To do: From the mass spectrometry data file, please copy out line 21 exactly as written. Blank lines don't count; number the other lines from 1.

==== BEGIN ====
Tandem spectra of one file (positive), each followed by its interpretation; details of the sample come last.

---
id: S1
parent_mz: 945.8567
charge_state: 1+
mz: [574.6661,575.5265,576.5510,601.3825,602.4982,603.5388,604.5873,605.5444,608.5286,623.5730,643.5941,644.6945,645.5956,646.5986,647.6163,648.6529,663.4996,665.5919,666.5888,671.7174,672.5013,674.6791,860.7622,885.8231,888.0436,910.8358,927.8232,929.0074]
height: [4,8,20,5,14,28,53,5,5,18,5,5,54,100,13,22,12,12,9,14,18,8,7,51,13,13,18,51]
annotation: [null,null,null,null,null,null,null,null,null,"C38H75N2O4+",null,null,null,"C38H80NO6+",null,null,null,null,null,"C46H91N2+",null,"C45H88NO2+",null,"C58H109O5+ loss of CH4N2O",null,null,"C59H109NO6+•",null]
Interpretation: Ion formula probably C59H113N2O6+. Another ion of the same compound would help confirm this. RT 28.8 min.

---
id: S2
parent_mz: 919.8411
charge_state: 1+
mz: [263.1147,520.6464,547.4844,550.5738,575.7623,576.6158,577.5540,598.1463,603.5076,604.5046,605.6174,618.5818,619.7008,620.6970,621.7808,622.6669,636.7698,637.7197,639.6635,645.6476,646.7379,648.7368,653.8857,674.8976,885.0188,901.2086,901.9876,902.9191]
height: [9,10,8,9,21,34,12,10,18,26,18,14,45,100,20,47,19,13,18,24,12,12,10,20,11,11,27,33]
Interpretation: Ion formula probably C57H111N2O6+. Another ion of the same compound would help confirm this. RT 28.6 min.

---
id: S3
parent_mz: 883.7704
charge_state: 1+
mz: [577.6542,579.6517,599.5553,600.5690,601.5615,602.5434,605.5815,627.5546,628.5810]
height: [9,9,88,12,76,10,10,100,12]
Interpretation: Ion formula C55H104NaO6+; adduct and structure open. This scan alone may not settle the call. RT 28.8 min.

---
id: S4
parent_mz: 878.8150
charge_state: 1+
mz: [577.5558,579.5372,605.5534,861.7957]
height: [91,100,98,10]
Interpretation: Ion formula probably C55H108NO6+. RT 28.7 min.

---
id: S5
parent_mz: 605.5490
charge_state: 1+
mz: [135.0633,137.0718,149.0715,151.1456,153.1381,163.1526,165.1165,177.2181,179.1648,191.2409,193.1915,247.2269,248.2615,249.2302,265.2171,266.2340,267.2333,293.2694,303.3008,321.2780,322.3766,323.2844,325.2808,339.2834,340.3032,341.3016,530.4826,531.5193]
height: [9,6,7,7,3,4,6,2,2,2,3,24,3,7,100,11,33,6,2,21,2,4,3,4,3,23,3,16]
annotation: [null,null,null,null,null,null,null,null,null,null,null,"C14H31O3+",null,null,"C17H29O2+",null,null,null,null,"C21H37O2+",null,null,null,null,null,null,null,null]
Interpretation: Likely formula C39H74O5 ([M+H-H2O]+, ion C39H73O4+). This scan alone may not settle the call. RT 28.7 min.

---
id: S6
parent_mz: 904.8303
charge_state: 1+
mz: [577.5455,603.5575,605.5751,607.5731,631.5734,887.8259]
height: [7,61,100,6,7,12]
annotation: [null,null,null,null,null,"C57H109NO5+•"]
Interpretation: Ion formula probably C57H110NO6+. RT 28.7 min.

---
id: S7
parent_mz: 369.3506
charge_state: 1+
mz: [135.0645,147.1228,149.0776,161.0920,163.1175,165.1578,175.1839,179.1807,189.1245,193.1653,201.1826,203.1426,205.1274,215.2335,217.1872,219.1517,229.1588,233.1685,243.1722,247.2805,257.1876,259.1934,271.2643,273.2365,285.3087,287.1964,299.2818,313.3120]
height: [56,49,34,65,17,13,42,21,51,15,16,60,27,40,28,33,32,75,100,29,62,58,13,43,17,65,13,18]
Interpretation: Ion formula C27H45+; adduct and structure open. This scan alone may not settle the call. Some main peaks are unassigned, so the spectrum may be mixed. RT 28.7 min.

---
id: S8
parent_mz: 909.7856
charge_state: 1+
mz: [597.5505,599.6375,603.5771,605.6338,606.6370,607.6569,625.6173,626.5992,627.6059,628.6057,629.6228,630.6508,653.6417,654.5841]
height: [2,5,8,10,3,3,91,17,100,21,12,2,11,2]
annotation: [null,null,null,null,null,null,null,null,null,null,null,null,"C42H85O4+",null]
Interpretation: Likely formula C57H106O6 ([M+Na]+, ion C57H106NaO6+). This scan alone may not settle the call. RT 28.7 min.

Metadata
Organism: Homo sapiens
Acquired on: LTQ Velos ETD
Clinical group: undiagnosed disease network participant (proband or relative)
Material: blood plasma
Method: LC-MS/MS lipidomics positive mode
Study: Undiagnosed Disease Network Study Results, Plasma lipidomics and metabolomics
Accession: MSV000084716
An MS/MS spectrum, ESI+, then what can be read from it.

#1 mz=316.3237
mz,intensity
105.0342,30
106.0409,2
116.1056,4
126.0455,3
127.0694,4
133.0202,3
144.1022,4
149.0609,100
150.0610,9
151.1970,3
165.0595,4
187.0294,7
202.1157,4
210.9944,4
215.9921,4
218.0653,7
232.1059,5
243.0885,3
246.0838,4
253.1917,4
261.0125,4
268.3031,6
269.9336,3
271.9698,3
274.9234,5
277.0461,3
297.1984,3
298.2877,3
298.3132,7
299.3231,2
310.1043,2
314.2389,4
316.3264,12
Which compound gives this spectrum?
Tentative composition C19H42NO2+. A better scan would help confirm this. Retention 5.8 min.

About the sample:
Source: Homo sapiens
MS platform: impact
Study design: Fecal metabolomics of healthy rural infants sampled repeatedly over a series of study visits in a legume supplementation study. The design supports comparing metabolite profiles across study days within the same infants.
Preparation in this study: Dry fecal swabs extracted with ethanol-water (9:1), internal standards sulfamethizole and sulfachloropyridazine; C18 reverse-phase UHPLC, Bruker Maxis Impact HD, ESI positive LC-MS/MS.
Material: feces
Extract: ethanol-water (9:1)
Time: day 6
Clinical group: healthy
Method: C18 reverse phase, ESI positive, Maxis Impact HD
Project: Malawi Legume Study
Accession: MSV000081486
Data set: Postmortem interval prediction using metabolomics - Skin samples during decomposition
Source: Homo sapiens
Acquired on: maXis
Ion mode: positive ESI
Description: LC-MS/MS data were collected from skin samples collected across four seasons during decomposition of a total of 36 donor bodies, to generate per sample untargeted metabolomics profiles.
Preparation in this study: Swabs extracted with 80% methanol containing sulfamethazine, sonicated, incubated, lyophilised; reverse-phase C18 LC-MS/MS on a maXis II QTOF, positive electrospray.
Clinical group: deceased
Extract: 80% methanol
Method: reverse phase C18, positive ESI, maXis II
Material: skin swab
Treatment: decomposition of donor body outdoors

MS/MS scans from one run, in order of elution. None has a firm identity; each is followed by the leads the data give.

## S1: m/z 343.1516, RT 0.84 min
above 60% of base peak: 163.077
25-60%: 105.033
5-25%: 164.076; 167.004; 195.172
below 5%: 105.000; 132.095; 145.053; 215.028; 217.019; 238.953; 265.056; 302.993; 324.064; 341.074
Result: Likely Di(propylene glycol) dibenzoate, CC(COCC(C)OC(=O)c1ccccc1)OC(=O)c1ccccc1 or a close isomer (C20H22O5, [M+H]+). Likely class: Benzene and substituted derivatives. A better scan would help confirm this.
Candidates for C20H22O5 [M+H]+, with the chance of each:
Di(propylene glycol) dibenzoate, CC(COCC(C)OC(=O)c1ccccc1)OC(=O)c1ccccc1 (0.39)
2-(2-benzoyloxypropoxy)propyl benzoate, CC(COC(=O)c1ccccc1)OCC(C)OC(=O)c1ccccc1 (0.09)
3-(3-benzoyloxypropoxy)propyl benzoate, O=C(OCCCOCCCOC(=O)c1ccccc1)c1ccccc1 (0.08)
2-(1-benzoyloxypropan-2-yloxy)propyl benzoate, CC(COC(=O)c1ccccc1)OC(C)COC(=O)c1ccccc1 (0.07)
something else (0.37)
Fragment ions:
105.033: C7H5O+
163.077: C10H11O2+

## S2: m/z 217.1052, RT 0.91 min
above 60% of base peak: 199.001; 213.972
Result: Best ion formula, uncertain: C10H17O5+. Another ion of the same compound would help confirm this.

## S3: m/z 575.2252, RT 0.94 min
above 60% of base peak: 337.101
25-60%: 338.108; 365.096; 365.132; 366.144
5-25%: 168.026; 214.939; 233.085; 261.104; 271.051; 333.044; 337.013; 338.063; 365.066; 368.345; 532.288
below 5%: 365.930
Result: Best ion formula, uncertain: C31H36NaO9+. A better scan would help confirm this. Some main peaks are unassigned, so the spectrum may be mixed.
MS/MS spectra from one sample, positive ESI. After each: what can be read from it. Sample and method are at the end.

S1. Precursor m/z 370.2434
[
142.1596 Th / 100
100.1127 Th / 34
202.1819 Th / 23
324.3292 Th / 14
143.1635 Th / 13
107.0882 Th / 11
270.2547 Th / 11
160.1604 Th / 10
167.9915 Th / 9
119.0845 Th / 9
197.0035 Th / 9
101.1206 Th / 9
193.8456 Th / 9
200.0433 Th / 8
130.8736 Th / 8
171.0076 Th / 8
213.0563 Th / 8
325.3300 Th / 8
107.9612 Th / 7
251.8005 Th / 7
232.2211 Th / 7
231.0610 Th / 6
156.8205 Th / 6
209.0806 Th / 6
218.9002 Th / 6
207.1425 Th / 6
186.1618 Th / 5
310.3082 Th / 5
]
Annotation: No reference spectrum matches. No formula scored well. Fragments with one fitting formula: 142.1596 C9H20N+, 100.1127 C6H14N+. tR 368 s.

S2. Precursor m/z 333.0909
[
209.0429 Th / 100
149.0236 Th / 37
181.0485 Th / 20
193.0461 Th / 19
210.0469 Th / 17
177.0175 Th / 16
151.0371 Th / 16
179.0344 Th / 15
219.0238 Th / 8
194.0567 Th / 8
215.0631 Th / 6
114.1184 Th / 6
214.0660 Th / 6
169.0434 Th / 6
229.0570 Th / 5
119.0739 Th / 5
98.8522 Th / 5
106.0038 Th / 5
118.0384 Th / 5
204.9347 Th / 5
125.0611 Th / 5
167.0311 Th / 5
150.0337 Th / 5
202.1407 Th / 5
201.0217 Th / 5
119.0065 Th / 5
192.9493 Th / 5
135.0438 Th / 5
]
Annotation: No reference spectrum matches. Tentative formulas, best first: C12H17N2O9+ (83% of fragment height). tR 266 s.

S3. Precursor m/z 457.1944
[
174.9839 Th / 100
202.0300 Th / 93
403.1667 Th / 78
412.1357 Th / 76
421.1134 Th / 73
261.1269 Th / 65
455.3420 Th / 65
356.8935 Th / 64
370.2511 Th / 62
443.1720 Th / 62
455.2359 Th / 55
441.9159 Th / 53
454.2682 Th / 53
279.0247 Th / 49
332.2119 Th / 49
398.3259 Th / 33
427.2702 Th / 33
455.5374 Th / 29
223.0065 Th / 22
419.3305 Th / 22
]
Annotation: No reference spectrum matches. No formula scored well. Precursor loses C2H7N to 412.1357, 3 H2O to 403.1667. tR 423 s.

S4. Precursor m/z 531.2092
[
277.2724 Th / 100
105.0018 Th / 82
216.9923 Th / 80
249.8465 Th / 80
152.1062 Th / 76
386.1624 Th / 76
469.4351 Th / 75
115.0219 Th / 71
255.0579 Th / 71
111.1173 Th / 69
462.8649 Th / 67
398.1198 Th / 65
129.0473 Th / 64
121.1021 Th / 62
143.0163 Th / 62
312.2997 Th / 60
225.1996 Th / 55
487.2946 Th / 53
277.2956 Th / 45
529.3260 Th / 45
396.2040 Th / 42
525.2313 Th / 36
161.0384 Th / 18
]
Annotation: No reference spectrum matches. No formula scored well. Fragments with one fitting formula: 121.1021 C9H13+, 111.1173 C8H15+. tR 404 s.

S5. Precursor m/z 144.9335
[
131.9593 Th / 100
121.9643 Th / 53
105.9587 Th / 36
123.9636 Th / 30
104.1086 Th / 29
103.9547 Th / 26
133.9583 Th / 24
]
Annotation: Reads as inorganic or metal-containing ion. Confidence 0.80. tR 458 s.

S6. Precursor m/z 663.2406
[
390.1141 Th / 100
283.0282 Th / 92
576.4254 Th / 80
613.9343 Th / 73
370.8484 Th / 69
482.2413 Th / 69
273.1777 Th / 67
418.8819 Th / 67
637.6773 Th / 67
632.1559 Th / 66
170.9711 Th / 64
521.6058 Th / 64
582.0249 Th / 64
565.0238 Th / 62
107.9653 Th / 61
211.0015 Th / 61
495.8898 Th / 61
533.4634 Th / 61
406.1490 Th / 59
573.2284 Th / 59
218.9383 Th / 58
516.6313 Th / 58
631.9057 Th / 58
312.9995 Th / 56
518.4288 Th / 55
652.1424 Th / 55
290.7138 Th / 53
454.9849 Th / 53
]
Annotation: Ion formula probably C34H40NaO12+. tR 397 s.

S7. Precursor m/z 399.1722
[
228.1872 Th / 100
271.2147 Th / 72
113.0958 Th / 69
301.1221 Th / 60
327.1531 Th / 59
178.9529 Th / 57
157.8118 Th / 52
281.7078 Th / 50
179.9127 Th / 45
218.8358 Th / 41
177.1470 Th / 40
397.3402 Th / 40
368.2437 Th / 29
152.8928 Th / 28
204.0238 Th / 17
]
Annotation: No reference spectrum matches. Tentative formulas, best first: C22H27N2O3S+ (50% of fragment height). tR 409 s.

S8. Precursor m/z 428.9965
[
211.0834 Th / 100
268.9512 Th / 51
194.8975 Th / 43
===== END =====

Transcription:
mz: [577.6542,579.6517,599.5553,600.5690,601.5615,602.5434,605.5815,627.5546,628.5810]